Studying for the HSK


Taxi drivers are easily impressed. Servers less so. But no matter how many times I hear “Your Chinese is so good!” I know it’s not true. In fact, it loses meaning the more I hear it.

I’ve been in China almost six years. I bought textbooks upon textbooks, I rote-wrote thousands of characters, begged my friends to help me study, listened to all the free ChinesePod podcasts I could get my digital hands on, emptied out my flashcards, and read three whole children’s books. But I’ve been in a bit of a slump lately. Really, my Chinese should be better by now.

Shoulda listened to that advice years ago to ditch all my expat friends and only hang out with Chinese. Me and my English-bubble lifestyle~

(If I do say so myself, I still think my writing is not bad for a foreigner. I’ve been told my handwriting is like a child’s, but that’s still better than most foreigner’s even the ones who are totally fluent and literate. This is because I studied Japanese in high school and college and at least I got that headstart, although besides kanji the languages are quite different. One day I’ll blog about survival-Japanese while wandering Tokyo…)

I have no natural ability at language—just as I have no natural ability at writing. Simply gotta work hard at it, long as it takes. Can’t blame it on my Anglosphere background either; my overachieving younger sister speaks four languages totally fluently. You’d think I’d have the language gene but I don’t. And I didn’t study Chinese young, the first of it was reading a phrasebook on the plane ride over to learn pinyin basics. I moved here when I was 26, mostly a fully-formed grownup (mostly but not completely), isn’t that relatively old in learning-new-languages age?

So, for years I’ve been able to go shopping and order what I like to eat from menus and travel by myself and ask for directions and yell at taxi drivers and tell kids to be quiet and introduce myself, and of course ask where the toilet is. It’s no longer enough.

I need more. I need something that validates I learned something in my years abroad. I need something to put on my resume. I need a piece of paper.

I have since given in and been seeing a qualified Mandarin tutor for the past few months, and I plan on taking the HSK 4 test later this year. That’s ‘Hanyu Shuiping Kaoshi ‘ 汉语水平考试, (四级). No pinyin, lots of listening, lots of grammar, writing, etc. I got the proper books, I meet my teacher once a week at KFC and I do my homework and now onwards and upwards. The reading is easiest. In speaking, I feel my tones are mostly okay—more or less intuitive at this stage—but I need to form longer sentences. More vocabulary. Remembering stroke order without and how to write without looking at my phone. Counters. Idioms. Again, grammar grammar grammar. The passive form 被/把 particularly confounds me. SO MUCH TO LEARN.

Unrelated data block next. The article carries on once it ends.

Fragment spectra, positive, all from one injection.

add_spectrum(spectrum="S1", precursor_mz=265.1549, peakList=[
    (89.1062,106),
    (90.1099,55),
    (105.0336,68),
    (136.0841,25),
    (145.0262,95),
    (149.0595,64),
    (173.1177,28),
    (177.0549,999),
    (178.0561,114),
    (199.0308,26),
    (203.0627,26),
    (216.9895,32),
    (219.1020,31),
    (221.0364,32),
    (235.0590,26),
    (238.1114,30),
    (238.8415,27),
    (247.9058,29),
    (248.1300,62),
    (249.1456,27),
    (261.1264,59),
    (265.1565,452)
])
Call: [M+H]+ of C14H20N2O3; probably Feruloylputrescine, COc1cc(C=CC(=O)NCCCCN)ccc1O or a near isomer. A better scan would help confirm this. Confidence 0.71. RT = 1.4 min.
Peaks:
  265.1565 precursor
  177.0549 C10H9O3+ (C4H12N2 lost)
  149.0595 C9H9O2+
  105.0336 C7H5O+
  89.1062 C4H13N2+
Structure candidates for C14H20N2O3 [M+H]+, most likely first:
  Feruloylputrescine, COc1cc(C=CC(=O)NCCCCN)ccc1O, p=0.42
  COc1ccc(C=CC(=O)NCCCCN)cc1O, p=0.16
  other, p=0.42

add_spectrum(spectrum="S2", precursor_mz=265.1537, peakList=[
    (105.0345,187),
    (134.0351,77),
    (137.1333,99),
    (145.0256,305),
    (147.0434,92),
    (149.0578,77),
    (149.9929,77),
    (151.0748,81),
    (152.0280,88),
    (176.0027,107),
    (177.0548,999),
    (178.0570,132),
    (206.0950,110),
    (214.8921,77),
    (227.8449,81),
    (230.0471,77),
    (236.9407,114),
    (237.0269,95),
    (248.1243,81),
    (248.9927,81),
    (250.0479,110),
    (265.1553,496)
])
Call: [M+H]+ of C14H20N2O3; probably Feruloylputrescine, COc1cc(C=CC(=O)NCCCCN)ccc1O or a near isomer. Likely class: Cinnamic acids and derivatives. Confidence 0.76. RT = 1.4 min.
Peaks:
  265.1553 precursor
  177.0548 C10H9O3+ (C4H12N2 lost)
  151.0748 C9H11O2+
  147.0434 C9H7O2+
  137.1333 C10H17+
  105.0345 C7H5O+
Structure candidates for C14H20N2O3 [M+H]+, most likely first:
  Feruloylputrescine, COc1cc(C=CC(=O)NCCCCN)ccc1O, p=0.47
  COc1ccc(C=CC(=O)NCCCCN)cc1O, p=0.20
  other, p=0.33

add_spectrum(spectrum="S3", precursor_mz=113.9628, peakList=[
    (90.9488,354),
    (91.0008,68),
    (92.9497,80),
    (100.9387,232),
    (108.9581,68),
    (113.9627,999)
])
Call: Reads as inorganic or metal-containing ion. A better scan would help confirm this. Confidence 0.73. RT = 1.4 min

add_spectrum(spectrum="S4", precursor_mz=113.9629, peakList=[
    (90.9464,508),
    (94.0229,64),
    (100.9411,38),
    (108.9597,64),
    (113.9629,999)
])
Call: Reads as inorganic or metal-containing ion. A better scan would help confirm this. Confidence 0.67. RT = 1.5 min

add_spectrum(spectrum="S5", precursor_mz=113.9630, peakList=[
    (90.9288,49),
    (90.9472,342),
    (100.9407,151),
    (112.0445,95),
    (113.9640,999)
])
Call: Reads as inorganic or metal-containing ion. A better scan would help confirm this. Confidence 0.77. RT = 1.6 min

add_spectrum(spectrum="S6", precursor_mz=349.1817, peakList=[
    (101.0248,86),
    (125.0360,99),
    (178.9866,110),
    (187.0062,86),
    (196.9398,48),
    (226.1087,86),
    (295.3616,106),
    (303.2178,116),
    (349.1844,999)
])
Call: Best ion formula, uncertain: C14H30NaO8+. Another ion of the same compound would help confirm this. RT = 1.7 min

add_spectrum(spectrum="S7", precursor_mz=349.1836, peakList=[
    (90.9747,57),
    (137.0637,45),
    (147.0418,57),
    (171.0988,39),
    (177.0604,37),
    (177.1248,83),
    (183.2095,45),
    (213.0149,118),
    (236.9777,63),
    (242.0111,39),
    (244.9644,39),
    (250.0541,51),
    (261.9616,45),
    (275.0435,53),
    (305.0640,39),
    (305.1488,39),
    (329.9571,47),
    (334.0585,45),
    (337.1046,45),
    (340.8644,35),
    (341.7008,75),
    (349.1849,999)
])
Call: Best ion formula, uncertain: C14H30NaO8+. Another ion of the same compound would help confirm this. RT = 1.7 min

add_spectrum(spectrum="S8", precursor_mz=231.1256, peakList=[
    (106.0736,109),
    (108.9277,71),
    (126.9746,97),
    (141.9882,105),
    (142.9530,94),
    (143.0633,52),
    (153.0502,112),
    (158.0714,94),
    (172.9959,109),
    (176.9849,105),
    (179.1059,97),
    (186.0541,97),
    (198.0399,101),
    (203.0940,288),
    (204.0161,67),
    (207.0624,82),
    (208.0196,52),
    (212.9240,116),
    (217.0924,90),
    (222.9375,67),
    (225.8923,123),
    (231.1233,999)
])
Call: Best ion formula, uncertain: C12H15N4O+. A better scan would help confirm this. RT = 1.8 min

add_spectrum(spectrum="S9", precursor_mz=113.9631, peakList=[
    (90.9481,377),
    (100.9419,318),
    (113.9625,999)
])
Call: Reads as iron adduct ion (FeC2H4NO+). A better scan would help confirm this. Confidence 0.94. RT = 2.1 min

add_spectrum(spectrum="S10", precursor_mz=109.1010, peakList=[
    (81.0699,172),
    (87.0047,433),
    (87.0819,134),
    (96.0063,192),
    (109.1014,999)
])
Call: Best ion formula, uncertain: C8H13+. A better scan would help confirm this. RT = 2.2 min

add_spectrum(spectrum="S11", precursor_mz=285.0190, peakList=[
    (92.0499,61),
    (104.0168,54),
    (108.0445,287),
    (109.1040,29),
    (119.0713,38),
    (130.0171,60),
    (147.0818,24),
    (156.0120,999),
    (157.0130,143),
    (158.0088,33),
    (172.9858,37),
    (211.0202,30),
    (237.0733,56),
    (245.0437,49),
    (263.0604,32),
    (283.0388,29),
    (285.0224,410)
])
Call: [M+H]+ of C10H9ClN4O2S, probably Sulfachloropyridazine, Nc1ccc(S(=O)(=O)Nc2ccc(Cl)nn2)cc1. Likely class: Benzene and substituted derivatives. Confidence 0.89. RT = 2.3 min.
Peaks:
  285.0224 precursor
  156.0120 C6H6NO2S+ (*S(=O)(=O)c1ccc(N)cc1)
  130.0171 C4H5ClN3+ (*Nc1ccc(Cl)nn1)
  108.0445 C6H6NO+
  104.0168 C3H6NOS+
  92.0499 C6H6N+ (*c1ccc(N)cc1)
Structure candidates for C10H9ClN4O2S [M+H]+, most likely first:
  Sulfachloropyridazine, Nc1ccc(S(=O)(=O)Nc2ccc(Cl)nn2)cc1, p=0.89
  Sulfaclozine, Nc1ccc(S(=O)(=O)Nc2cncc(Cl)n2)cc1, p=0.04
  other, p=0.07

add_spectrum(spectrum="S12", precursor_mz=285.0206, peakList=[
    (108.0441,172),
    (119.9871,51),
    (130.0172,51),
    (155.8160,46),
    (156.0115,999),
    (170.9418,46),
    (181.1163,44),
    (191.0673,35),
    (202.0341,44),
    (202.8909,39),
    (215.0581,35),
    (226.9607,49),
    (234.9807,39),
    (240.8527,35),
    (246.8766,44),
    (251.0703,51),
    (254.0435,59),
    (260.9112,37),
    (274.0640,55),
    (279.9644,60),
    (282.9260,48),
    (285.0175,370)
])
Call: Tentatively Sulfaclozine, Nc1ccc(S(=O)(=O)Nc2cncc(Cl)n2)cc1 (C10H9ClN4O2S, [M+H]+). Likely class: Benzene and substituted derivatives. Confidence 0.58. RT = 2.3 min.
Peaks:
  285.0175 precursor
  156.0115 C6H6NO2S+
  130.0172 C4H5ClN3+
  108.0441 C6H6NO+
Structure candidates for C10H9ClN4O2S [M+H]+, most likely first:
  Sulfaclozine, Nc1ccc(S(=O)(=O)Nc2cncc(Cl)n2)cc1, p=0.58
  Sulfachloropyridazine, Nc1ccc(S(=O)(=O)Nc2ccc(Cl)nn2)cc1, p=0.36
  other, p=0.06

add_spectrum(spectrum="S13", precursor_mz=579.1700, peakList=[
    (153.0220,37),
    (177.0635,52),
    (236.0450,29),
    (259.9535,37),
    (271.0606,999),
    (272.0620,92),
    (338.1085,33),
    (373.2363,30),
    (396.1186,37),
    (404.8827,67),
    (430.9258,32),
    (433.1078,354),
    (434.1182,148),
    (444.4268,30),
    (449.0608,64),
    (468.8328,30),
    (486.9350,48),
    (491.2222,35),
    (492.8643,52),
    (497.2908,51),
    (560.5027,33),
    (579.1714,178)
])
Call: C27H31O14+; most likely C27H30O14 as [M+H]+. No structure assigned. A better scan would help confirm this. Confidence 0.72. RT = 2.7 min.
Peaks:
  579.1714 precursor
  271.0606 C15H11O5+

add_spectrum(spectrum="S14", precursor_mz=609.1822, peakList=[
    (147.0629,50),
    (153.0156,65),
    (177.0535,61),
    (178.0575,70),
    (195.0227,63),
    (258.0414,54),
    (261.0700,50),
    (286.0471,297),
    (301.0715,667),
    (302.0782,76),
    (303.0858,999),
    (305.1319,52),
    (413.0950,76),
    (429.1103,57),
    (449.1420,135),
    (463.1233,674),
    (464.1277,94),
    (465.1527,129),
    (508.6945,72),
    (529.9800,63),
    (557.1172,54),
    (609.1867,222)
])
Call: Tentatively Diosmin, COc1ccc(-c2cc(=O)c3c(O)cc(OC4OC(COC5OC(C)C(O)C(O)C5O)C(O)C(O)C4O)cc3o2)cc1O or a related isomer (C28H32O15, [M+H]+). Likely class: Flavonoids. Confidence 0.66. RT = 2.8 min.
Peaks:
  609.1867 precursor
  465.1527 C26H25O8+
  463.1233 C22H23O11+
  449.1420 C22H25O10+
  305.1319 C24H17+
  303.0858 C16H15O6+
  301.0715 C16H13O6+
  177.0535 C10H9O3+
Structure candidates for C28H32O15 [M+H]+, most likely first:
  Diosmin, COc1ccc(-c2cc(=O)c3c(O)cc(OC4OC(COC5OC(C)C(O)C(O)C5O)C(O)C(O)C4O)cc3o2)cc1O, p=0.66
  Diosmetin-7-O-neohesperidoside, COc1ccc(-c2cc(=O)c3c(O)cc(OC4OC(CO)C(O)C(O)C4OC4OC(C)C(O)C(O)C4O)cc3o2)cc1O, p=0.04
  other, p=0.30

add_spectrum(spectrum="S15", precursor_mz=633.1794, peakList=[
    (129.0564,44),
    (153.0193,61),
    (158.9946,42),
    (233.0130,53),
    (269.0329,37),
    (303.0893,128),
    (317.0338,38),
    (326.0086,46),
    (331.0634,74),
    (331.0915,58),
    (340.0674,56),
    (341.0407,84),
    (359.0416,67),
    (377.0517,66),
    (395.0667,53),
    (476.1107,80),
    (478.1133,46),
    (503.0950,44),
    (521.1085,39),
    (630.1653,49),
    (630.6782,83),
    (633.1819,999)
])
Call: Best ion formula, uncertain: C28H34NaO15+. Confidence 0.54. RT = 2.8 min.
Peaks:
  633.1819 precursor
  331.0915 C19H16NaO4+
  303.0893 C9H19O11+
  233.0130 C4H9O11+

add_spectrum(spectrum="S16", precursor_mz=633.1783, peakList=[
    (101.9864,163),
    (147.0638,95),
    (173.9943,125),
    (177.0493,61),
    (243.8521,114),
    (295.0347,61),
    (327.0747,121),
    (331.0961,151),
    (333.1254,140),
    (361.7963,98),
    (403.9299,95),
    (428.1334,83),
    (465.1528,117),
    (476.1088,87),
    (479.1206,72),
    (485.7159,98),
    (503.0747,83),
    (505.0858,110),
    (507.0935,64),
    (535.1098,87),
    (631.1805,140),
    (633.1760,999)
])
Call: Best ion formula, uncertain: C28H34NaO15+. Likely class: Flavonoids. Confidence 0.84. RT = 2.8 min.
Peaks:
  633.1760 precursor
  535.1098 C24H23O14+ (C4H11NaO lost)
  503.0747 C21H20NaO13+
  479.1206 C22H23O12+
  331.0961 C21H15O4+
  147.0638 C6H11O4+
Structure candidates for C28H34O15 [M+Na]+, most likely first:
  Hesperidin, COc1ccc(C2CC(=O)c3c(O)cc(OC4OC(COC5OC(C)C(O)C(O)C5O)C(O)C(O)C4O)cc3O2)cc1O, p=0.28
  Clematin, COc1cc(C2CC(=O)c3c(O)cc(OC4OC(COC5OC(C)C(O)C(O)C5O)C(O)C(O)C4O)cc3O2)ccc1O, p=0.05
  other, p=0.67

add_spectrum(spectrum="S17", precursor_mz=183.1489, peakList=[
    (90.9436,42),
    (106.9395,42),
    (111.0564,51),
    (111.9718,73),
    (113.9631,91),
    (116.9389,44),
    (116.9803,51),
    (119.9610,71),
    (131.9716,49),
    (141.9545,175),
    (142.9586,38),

Wish me luck and 加油!




And finally, some handwriting


18 thoughts on “Studying for the HSK

  1. 加油加油!When will you take the exam?

    What do you find confusing about 被 and 把? 被 marks the passive (苹果被我吃掉了, the apple was eaten by me), 把introduces the object(我把苹果吃掉了I ate the apple). Well, I’m sure your tutor will explain it much better than me, haha.


  2. I’ve been having the same thoughts. I decided to take the HSK last year, but then took a Chinese job instead, which helps but doesn’t do the work for you – I spend my working hours trying to understand what people are saying, and my downtime (when I’ve got the chutzpah) trying to preemptively understand what they’ll be saying tomorrow.

    Did you go through a big selection process to find your HSK books? Any recommendations?


    • I used to by books by just browsing at bookstores, they have big shops in Shenzhen with decent selection. It can be hit or miss though, the mainland-published ones aren’t great and HK has better quality (but more expensive).

      These HSK textbooks were ordered on taobao by my teacher. I think they’re great. Use the picture above and perhaps a Chinese friend can help you get the same. However, look into and see if level 4 is or isn’t your level.


      • Given that I’m self-taught, I’m sure there’s some material at that level that I haven’t mastered yet, so I’m thinking of taking 4 first.

        Will look into the book in the picture. I’ve found that fluency in Taobao raises your quality of life almost as much as fluency in Mandarin. Just received my whiskey ice-sphere maker in the mail yesterday, set it up in the freezer during my lunch break and debauched on Bourbon promptly after work.


    • Oh, hey man! Been a while since my GZ days. Actually it was Joseph Bleazard who inspired me to study for the level 4. You’re quite good at Chinese aren’t you? I recall open mic readings all in 普通话. You must be ready for level 5 or even 6 by now…


      • Hah, open mic in 普通话 was kind of slight of hand – I’m not sure most Chinese people understood it. My Chinese learning has taken the form of a limited repertoire of functionality used with exceeding familiarity, a strategy better suited to navigating jobs and relationships than taking tests. But same as you, I need to get that score on my resume. Not at all looking forward to memorizing 成语。


  3. I need to study Chinese so bad. I’ve been here 3 1/2 years and studied Chinese for three years in college, but my proficiency is pitiful! I just don’t know when I would have the time right now. Would you recommend your tutor?


  4. I hate to break it to you but having the courage to change continent, live in a whole different coulture and attempt to write books ARE natural and useful abilities! I will wait for that japanese blogging about Tokyo while struggling with the whole kanji learning.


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